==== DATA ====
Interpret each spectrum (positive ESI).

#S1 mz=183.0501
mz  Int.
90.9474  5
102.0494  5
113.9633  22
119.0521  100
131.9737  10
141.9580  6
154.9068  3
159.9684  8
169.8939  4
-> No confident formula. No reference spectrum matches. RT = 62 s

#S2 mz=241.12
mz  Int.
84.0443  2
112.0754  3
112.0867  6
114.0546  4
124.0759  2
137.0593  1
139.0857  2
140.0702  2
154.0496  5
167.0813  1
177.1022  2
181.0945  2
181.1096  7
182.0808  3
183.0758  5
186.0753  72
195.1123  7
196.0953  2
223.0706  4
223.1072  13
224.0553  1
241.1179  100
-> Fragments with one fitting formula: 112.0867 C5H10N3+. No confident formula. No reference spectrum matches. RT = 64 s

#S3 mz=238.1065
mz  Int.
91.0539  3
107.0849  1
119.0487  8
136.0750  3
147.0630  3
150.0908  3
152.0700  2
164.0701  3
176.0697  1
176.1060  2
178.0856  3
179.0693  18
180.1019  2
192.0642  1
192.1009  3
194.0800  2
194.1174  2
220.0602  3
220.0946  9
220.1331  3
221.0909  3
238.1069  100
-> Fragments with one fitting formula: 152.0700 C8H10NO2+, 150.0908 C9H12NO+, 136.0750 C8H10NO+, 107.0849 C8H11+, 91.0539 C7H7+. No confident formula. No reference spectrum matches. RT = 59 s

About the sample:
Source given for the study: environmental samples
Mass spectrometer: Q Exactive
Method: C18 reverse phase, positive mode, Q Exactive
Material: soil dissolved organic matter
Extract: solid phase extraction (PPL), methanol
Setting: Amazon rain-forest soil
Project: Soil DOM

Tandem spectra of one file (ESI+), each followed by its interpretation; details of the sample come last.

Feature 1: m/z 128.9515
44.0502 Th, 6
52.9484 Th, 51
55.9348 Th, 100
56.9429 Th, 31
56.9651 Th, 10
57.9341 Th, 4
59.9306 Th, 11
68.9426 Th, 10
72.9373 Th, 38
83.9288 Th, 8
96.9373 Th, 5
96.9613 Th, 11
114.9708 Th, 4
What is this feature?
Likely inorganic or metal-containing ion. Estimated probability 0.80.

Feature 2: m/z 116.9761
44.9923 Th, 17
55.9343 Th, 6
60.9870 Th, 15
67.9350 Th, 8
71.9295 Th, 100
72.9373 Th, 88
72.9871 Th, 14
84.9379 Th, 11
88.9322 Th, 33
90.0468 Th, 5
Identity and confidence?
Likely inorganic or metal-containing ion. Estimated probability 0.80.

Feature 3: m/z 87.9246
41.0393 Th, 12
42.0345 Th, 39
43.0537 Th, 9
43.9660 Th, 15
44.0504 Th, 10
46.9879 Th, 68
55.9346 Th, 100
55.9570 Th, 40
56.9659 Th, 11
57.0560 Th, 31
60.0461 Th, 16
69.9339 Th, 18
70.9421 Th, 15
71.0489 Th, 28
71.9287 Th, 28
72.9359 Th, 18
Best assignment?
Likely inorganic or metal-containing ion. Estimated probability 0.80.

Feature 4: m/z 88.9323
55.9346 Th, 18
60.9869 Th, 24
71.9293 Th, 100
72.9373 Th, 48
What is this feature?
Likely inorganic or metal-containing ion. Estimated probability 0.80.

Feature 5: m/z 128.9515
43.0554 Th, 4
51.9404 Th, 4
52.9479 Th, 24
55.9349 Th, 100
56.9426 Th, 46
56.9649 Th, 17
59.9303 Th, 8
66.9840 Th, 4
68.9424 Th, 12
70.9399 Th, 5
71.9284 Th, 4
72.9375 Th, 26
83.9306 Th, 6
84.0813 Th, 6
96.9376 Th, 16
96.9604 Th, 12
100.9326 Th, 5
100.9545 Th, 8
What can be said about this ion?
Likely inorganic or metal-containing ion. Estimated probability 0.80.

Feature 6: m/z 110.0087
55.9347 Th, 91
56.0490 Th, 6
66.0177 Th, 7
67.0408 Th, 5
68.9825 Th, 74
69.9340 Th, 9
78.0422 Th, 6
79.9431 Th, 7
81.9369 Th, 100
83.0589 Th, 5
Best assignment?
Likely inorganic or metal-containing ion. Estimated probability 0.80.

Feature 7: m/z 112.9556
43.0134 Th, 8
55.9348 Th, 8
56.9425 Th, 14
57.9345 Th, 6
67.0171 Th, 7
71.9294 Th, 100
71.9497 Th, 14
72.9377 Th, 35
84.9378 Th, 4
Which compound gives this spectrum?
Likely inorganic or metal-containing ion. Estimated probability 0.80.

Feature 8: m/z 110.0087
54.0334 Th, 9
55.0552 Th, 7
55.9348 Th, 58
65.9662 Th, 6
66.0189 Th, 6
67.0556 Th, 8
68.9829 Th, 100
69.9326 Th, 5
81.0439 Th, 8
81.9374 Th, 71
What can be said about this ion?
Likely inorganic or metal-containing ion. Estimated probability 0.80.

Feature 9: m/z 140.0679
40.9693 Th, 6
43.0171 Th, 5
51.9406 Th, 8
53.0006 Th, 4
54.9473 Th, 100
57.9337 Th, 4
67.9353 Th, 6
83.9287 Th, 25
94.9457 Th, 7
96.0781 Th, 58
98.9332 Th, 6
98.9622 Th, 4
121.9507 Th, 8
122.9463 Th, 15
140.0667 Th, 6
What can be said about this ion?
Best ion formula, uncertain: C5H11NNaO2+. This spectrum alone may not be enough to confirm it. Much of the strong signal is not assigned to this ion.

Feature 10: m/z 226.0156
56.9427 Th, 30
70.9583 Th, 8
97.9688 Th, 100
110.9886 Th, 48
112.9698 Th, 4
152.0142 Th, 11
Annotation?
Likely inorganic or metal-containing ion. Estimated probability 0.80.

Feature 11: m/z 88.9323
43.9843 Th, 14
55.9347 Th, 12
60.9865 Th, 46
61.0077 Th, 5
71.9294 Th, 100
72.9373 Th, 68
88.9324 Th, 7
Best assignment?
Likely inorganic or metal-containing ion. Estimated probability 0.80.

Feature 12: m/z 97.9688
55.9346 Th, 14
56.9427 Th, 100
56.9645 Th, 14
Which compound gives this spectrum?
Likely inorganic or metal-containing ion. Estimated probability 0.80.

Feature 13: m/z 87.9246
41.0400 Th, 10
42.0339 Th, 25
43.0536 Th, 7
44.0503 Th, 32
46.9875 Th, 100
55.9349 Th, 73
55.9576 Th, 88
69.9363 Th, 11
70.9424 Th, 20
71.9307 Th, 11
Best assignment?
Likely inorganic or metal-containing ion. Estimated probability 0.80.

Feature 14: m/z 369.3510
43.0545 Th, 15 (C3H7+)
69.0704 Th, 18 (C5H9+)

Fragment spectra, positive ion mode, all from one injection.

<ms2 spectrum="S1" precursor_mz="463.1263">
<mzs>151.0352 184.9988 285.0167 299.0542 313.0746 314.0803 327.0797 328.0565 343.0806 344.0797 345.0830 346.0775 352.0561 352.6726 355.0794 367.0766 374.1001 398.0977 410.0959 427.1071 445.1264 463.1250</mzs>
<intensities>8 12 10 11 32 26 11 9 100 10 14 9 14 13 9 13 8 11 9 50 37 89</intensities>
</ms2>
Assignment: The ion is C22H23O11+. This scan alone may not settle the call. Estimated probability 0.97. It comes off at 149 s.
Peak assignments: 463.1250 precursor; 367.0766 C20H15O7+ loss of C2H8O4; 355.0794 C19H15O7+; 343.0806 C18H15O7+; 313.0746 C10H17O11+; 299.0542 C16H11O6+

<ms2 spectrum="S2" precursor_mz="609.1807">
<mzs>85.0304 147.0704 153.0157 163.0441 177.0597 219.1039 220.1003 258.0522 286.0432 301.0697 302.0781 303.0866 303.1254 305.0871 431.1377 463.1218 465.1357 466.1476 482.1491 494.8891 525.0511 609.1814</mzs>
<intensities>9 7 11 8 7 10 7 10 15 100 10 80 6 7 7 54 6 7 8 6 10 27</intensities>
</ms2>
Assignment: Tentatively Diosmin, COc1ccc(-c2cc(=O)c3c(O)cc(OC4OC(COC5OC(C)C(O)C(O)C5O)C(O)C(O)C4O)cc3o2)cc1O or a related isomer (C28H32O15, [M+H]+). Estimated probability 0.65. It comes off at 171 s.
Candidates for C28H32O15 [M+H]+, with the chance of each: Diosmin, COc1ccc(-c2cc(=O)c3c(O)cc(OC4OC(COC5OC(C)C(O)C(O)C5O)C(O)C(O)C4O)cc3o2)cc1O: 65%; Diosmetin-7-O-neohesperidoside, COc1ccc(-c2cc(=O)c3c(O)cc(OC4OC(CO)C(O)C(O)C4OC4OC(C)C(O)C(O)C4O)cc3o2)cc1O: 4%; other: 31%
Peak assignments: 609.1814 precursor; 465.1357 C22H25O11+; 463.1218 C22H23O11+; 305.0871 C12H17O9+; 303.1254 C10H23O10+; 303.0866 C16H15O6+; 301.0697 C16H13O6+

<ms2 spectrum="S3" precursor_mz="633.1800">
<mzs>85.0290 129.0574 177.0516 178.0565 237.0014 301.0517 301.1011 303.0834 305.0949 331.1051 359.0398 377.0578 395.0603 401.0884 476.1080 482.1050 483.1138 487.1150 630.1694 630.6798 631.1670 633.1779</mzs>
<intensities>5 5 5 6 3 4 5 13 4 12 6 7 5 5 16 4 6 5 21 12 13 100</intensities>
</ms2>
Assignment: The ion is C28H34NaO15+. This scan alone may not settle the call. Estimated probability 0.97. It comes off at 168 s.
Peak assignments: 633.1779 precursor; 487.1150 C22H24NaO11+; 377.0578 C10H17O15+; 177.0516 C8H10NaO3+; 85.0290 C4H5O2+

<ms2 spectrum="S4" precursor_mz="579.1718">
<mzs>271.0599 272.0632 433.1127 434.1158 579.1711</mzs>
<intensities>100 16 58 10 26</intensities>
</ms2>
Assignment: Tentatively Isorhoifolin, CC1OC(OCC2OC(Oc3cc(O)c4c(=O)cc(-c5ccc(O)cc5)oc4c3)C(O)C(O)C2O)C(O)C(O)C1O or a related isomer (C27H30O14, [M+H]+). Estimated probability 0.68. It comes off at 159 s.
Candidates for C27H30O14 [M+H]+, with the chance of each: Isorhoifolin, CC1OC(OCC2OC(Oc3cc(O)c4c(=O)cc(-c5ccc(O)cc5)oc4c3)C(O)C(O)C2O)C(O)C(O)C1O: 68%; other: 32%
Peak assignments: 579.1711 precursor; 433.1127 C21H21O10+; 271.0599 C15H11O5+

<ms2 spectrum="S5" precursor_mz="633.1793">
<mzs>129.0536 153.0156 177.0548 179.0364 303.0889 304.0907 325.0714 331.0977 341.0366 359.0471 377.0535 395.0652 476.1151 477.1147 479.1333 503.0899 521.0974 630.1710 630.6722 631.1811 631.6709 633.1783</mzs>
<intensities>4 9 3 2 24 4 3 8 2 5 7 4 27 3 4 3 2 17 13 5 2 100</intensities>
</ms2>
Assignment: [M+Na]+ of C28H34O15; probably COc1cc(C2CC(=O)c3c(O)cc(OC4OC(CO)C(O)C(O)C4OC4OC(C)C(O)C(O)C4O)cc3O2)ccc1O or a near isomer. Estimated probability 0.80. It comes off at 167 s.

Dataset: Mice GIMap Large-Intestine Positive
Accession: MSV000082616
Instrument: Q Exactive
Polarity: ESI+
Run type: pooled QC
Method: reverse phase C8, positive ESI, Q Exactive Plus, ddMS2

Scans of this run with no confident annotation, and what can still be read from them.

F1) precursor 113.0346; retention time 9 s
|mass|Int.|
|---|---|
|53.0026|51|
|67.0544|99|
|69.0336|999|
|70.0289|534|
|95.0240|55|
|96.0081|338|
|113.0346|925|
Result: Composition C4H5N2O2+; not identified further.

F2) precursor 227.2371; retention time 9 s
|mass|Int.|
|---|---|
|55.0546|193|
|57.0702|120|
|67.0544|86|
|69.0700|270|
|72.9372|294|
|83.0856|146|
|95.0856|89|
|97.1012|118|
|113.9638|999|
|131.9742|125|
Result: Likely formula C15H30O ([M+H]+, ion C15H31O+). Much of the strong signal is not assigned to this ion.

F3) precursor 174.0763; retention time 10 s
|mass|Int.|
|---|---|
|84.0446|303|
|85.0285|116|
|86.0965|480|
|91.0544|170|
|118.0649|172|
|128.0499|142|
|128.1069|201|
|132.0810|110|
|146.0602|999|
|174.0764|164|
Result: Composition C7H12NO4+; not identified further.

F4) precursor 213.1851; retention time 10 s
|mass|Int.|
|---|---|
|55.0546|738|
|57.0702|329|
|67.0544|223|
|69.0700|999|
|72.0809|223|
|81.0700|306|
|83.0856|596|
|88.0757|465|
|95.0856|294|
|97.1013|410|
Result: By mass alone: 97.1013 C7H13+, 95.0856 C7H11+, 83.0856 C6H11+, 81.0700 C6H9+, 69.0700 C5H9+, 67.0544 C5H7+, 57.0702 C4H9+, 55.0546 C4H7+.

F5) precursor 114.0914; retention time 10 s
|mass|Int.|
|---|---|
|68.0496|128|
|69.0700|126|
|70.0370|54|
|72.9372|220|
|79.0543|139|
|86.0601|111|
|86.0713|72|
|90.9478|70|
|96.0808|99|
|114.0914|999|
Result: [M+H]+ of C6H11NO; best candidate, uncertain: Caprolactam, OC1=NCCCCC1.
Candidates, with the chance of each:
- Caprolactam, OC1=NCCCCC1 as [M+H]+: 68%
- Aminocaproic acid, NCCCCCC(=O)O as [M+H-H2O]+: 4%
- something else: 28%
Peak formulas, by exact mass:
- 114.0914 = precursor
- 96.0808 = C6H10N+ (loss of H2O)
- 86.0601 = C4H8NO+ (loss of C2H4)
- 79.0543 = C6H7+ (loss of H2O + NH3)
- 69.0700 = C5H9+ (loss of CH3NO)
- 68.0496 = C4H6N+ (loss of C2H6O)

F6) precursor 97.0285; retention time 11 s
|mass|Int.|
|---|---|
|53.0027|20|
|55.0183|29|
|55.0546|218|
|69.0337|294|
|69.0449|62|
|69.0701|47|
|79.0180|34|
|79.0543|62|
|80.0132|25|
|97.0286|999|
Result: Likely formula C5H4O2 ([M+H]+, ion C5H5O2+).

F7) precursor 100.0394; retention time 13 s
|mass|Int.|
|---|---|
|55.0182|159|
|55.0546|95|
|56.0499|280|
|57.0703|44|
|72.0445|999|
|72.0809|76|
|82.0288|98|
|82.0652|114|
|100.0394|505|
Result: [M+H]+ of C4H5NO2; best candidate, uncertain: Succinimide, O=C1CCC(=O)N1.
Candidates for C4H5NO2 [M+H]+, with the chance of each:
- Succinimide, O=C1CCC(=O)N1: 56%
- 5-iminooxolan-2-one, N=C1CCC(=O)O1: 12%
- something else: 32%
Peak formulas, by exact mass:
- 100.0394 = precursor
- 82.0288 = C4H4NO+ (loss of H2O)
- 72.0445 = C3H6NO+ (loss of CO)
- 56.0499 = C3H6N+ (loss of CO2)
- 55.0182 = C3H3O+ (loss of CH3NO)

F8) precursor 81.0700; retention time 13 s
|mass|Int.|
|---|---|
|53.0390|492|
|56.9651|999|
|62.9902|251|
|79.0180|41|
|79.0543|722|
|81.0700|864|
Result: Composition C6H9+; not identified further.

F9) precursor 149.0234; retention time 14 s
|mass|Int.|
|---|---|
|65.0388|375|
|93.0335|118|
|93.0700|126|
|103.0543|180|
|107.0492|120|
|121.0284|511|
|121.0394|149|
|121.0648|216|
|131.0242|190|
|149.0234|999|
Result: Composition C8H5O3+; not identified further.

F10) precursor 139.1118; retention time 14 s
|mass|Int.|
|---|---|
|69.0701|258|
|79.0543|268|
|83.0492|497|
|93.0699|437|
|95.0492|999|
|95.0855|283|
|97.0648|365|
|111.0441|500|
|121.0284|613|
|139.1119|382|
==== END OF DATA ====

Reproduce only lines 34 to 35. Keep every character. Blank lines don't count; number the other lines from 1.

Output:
223.0706  4
223.1072  13